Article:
Illinois legalizes adult-use cannabis, New Jersey maps a major expansion of its medical marijuana program, the U.S. Food and Drug Administration holds a landmark hearing – plus other important news from around the industry.
Illinois marks a first
Illinois became the first state in the country to legalize a commercial recreational market through its Legislature.
The measure will allow incumbent medical cannabis providers to begin adult-use sales on Jan. 1, 2020. Dozens of additional grower, processing and retail licenses will be available later in 2020 and 2021.
MJBizDaily takeaway: The Illinois measure offers strong business opportunities, particularly for existing MMJ operators, small growers and social-equity applicants.
Industry officials predict legislatures in a number of other states across the country could follow suit in the next several years, with the new Illinois law serving as a possible blueprint.
New Jersey gives MMJ a shot in the arm
New Jersey unveiled an aggressive expansion of its medical marijuana program, saying it would take applications this summer for up to 108 cultivation, processing and dispensary licenses.
To date, the state, once known for its highly restrictive program, has awarded only 12 vertically integrated licenses, and only six of those licensees are in operation.
Across the bridge, meanwhile, things are more status quo.
New York Gov. Andrew Cuomo conceded that recreational marijuana legalization is probably dead for this year.
And there appear to be no immediate plans to expand medical cannabis licenses in the state, although a bill is in the works to improve patient access.
MJBizDaily takeaway: New Jersey and New York were in a race to legalize adult-use marijuana, but both states failed to muster the legislative support needed.
Now New Jersey appears to have gotten the upper hand on its cross-river rival with its plans to massively expand MMJ licenses.
Court’s clock ticking on DEA
A federal appeals court in New York told the U.S. Drug Enforcement Administration to “promptly” reconsider its classification of cannabis as a Schedule 1 drug. The ruling stems from a case filed in 2017 that has since been winding its way through the legal system.
MJBizDaily takeaway: While courts have dismissed cases urging cannabis rescheduling, the decision by the U.S. Court of Appeals for the 2nd Circuit to keep jurisdiction over this case is noteworthy.
So, too, is the court’s unusually strong language expressing skepticism of the scheduling regime and support of medical marijuana’s potential therapeutic benefits.
“It’s a shot across the bow to let the DEA know they should take this seriously,” said Jesse Mondry, a Portland, Oregon-based attorney with the Harris Bricken law firm.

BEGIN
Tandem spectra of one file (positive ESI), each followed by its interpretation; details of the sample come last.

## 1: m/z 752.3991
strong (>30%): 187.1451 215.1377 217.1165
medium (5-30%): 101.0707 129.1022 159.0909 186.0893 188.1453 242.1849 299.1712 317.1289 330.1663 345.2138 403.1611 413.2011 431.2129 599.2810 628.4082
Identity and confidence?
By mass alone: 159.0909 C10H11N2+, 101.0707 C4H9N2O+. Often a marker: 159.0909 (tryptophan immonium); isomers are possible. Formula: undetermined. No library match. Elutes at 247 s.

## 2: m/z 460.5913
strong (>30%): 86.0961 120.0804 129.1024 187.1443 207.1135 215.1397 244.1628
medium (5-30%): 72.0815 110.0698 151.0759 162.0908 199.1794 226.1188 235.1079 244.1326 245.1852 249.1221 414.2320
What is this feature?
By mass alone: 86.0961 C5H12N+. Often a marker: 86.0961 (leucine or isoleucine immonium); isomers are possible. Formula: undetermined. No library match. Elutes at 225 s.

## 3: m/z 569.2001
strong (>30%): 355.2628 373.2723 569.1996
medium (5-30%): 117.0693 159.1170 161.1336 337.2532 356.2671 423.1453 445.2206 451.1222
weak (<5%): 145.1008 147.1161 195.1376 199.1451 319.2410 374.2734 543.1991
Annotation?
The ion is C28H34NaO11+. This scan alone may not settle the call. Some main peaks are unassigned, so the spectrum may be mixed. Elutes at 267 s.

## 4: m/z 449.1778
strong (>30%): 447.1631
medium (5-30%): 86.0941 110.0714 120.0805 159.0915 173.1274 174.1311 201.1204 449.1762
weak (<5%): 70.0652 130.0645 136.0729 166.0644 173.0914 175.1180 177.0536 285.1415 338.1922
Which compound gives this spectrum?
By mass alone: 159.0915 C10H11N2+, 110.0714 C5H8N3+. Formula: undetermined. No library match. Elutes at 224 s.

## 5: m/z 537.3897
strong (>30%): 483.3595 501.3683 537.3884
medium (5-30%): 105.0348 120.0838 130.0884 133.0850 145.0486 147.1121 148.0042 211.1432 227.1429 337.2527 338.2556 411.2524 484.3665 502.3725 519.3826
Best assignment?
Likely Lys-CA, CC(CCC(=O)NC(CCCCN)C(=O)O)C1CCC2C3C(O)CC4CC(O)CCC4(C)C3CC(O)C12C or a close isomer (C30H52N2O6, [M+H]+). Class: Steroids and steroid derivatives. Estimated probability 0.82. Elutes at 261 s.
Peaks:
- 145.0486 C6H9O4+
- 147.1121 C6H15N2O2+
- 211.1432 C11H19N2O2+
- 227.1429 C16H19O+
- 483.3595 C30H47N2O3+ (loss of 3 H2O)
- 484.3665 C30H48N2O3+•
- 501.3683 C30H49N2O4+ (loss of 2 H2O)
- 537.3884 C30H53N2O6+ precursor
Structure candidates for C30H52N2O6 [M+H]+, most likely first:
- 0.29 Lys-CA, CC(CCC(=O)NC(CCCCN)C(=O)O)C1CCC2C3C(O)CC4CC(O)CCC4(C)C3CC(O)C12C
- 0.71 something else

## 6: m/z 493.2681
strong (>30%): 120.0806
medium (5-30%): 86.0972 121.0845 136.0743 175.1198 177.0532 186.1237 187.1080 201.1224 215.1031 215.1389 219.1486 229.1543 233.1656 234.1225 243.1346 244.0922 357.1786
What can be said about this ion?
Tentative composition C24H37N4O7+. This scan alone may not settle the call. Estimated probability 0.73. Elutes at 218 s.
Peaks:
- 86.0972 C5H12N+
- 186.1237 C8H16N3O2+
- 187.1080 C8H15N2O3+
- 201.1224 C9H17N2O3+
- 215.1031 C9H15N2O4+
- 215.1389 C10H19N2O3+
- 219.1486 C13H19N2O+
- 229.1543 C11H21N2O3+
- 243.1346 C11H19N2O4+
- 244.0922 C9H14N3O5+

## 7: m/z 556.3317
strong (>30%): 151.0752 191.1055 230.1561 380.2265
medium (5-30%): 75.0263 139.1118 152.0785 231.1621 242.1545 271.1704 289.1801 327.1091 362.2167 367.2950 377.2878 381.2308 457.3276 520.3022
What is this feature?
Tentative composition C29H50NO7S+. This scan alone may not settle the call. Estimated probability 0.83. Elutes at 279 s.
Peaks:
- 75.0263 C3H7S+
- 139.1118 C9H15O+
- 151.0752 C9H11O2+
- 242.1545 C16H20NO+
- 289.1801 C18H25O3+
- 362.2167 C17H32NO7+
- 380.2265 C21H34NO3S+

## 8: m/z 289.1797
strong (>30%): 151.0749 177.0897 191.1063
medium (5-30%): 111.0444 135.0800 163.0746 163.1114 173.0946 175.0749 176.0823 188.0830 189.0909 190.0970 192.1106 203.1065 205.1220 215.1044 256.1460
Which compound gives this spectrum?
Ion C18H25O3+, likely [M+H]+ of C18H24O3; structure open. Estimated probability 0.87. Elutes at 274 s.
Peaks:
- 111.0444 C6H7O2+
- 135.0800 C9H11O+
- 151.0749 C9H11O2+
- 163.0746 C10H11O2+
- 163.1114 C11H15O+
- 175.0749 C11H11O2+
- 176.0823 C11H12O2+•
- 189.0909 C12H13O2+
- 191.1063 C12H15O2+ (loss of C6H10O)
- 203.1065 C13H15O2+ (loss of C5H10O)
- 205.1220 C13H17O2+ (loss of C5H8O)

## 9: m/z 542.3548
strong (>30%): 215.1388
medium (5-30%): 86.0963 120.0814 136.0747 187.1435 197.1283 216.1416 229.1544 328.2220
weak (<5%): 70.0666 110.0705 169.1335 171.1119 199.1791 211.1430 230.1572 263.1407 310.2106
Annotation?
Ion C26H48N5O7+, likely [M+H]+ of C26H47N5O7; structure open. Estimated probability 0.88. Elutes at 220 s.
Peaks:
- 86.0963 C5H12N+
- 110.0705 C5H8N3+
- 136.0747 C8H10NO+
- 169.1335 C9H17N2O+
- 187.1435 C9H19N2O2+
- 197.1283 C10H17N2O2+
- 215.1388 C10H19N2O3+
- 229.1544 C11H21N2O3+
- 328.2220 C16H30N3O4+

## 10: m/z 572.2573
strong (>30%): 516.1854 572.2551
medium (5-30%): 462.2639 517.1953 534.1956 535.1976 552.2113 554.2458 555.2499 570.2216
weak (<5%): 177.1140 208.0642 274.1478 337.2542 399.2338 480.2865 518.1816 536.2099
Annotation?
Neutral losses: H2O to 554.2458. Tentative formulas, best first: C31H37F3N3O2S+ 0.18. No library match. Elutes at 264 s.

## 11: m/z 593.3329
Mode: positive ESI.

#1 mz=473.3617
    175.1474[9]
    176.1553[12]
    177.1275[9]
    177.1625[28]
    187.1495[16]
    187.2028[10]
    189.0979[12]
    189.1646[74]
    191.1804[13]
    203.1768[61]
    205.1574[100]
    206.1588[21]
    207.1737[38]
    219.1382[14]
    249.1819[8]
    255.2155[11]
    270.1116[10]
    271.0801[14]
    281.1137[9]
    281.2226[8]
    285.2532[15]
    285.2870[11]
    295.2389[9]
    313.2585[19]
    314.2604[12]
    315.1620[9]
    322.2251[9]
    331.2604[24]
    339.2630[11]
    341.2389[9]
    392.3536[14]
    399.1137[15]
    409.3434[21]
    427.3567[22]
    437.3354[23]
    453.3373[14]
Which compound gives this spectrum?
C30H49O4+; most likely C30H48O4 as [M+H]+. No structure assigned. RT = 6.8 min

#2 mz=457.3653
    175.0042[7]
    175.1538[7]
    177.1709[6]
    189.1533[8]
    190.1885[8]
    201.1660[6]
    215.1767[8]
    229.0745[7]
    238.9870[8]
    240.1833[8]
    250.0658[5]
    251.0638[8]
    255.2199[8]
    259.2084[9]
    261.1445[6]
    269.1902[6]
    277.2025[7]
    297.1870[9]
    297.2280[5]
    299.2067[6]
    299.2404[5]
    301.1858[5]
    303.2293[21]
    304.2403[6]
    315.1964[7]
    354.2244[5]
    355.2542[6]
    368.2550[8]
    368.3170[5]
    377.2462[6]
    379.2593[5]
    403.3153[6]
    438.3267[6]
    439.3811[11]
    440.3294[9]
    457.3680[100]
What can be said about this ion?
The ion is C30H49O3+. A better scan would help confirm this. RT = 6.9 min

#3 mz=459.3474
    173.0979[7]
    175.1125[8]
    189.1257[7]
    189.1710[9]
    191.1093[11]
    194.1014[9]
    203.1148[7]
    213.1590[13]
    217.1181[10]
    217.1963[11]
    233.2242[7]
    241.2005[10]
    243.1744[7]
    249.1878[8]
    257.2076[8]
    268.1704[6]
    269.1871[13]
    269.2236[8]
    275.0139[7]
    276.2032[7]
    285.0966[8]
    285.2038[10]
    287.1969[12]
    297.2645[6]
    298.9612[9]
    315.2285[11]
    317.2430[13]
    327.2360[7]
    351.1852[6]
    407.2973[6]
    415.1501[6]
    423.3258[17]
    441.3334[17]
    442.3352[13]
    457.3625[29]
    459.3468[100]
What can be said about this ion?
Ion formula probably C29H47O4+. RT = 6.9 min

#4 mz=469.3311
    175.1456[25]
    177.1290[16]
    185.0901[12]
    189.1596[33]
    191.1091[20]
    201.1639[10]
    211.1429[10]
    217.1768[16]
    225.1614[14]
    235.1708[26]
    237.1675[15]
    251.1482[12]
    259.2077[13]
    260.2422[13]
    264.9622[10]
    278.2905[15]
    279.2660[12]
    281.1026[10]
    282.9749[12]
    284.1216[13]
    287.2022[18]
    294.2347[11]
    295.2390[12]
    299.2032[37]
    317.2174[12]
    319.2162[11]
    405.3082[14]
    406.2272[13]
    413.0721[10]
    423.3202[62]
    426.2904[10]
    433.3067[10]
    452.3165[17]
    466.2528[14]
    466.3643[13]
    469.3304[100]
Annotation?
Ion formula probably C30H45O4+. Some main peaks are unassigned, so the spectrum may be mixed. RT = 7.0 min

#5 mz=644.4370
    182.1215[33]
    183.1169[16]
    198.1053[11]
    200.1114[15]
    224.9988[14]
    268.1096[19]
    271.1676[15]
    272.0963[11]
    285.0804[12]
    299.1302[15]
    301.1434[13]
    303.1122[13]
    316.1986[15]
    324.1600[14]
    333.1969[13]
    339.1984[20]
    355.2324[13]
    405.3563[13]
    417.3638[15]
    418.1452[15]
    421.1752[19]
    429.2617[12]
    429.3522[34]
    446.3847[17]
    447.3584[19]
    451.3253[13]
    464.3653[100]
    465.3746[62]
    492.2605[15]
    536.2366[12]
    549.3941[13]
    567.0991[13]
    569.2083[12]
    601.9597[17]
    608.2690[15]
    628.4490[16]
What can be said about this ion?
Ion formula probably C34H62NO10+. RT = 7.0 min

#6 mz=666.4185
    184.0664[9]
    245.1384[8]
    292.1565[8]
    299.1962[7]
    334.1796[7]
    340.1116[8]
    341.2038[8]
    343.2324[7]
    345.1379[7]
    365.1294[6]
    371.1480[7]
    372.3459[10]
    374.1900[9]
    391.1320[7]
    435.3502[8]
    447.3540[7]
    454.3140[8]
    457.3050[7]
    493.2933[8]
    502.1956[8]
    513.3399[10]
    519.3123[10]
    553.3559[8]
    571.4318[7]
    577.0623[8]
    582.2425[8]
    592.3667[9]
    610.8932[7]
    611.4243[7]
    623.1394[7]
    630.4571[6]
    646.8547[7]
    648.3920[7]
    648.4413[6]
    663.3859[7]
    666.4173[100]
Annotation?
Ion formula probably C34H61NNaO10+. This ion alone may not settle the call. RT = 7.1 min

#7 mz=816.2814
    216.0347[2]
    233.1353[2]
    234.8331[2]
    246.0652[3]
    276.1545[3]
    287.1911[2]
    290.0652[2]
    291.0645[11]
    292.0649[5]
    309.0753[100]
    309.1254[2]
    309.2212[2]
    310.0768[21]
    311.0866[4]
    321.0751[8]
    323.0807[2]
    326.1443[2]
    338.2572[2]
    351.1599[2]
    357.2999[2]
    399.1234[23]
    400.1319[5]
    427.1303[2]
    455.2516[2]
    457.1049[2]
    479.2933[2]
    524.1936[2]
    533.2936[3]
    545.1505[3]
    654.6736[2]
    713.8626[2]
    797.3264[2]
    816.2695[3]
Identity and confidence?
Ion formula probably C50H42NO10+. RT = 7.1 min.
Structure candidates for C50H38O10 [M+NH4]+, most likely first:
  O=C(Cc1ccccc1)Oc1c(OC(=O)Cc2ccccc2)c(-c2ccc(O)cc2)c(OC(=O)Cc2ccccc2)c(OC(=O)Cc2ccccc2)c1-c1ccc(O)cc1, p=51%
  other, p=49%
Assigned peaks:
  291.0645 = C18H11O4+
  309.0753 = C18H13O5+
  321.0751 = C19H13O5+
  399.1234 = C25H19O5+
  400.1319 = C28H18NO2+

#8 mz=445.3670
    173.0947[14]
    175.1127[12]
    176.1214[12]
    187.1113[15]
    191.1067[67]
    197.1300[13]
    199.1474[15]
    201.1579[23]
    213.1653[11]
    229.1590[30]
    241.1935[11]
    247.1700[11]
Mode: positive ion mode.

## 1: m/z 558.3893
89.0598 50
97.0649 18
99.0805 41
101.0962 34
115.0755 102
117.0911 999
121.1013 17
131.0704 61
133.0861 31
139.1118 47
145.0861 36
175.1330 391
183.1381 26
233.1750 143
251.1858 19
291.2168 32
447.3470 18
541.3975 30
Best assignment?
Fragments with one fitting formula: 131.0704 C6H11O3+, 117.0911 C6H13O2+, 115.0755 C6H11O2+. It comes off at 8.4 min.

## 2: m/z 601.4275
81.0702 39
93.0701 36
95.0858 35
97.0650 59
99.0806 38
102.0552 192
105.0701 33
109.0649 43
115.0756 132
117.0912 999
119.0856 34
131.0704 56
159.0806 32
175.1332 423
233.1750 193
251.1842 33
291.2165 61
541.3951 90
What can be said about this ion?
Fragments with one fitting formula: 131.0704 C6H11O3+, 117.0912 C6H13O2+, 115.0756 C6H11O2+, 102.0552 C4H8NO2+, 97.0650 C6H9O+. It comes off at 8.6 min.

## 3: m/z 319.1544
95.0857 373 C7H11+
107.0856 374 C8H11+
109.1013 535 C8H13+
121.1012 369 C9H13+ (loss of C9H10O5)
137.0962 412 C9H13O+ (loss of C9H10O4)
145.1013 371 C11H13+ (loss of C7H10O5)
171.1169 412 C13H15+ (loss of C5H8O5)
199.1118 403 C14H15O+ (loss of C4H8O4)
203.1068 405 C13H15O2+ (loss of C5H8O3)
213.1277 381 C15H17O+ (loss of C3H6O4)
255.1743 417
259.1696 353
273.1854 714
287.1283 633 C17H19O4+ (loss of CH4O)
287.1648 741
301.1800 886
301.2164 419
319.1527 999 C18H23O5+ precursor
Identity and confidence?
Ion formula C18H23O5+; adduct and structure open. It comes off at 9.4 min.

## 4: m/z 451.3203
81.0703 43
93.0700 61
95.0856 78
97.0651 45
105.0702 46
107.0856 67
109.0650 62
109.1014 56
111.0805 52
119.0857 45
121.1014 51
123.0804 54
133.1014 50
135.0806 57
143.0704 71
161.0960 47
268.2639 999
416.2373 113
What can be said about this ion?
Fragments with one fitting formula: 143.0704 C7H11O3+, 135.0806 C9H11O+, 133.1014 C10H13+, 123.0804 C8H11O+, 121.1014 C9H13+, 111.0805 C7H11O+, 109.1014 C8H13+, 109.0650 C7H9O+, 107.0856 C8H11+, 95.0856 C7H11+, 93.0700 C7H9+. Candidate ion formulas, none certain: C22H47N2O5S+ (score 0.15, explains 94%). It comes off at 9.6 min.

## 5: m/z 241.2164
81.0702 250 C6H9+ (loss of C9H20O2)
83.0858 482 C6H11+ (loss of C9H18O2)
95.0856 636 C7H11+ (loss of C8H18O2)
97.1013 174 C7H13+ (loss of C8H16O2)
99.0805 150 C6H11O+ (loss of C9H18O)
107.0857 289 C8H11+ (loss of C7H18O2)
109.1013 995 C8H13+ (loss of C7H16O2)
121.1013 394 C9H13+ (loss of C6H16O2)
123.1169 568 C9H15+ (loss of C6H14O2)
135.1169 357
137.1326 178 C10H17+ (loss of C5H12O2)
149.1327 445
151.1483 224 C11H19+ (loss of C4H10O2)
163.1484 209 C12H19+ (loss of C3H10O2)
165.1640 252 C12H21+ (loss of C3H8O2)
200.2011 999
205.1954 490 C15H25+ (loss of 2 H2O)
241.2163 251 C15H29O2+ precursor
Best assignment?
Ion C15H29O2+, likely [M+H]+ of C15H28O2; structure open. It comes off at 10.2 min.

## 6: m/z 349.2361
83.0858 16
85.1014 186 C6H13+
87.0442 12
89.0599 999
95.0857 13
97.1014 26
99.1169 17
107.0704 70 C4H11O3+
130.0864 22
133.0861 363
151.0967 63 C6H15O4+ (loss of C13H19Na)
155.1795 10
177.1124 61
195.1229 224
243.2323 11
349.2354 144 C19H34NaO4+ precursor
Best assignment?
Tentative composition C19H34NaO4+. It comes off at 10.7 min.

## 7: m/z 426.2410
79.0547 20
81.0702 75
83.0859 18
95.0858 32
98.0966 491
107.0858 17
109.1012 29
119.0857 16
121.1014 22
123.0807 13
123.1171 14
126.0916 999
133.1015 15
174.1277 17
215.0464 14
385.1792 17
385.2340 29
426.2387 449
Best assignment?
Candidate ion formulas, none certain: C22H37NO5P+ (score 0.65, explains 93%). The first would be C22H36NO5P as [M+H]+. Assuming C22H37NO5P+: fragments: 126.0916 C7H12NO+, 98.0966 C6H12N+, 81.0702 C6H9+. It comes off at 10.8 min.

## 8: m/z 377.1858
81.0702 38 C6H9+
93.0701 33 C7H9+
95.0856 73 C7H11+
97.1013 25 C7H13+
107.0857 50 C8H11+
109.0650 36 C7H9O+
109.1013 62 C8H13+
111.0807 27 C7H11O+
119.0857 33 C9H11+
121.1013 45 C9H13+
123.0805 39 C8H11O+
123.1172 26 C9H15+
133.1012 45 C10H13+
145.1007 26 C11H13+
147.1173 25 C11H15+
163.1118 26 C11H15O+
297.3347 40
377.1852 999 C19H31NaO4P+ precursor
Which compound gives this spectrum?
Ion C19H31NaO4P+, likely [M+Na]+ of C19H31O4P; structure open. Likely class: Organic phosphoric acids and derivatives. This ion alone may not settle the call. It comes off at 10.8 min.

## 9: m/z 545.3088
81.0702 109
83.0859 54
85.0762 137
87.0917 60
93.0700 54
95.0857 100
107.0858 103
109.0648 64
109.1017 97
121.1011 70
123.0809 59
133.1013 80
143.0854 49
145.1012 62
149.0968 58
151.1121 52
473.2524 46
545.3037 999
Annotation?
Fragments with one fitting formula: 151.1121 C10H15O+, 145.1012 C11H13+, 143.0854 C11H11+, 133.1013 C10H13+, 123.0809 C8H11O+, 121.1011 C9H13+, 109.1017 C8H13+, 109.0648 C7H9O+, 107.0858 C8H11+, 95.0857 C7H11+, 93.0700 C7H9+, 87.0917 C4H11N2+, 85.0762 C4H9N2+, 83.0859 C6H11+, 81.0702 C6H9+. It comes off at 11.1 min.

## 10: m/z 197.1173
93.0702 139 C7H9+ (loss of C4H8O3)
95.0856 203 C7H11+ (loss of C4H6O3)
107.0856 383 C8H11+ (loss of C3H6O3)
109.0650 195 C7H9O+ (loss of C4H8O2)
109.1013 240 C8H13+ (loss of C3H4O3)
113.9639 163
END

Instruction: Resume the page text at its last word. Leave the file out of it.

If the DEA does not act “promptly,” the court said it could issue a so-called “writ of mandamus” ordering the agency to act.
But what does “promptly” mean? Not before the end of 2019, Mondry figures.
He said the DEA could act in about a year, while he expects the plaintiff’s lawyers to also give the DEA about a year before they file for a “writ of mandamus” to force the DEA’s hand.
FDA mulls cannabinoids as dietary supplements
The cannabis industry witnessed a long-awaited change in how the federal government evaluates the plant. The U.S. Food and Drug Administration (FDA) started work on a scientific review of cannabis extracts in food, drinks and dietary supplements.
The May 31 hearing marked the first time the FDA evaluated whether cannabinoids could be safely consumed outside limited pharmaceutical applications.
The FDA is looking at cannabis extracts such as CBD because hemp is no longer a controlled substance, giving supplement and food manufacturers a legal source for cannabis extracts.
MJBizDaily takeaway: The FDA’s work is likely to take months or years, and the agency’s acting chief, Dr. Ned Sharpless, made clear that federal authorities want to see a lot more data before clearing CBD and other cannabinoids for over-the-counter consumption.
Still, the FDA hearing was an important first step for cannabis entrepreneurs awaiting a legal national marketplace that doesn’t require years of clinical trials and many millions of dollars for research and development.
Congress moves closer to cannabis banking reform
The U.S. House of Representatives took another step toward providing mainstream financial services for marijuana companies when it included a provision in a draft spending bill that would bar federal regulators from penalizing banks that work with MJ businesses.
MJBizDaily takeaway: This is another incremental win for the industry, but far from a banking victory.
For one thing, even if the provisions are included in a final spending bill, it’s only temporary and would have to be renewed next year – in yet another spending bill.
Also, the provisions wouldn’t protect bankers from possible enforcement by the U.S. Department of Justice, only from regulators such as the Treasury Department.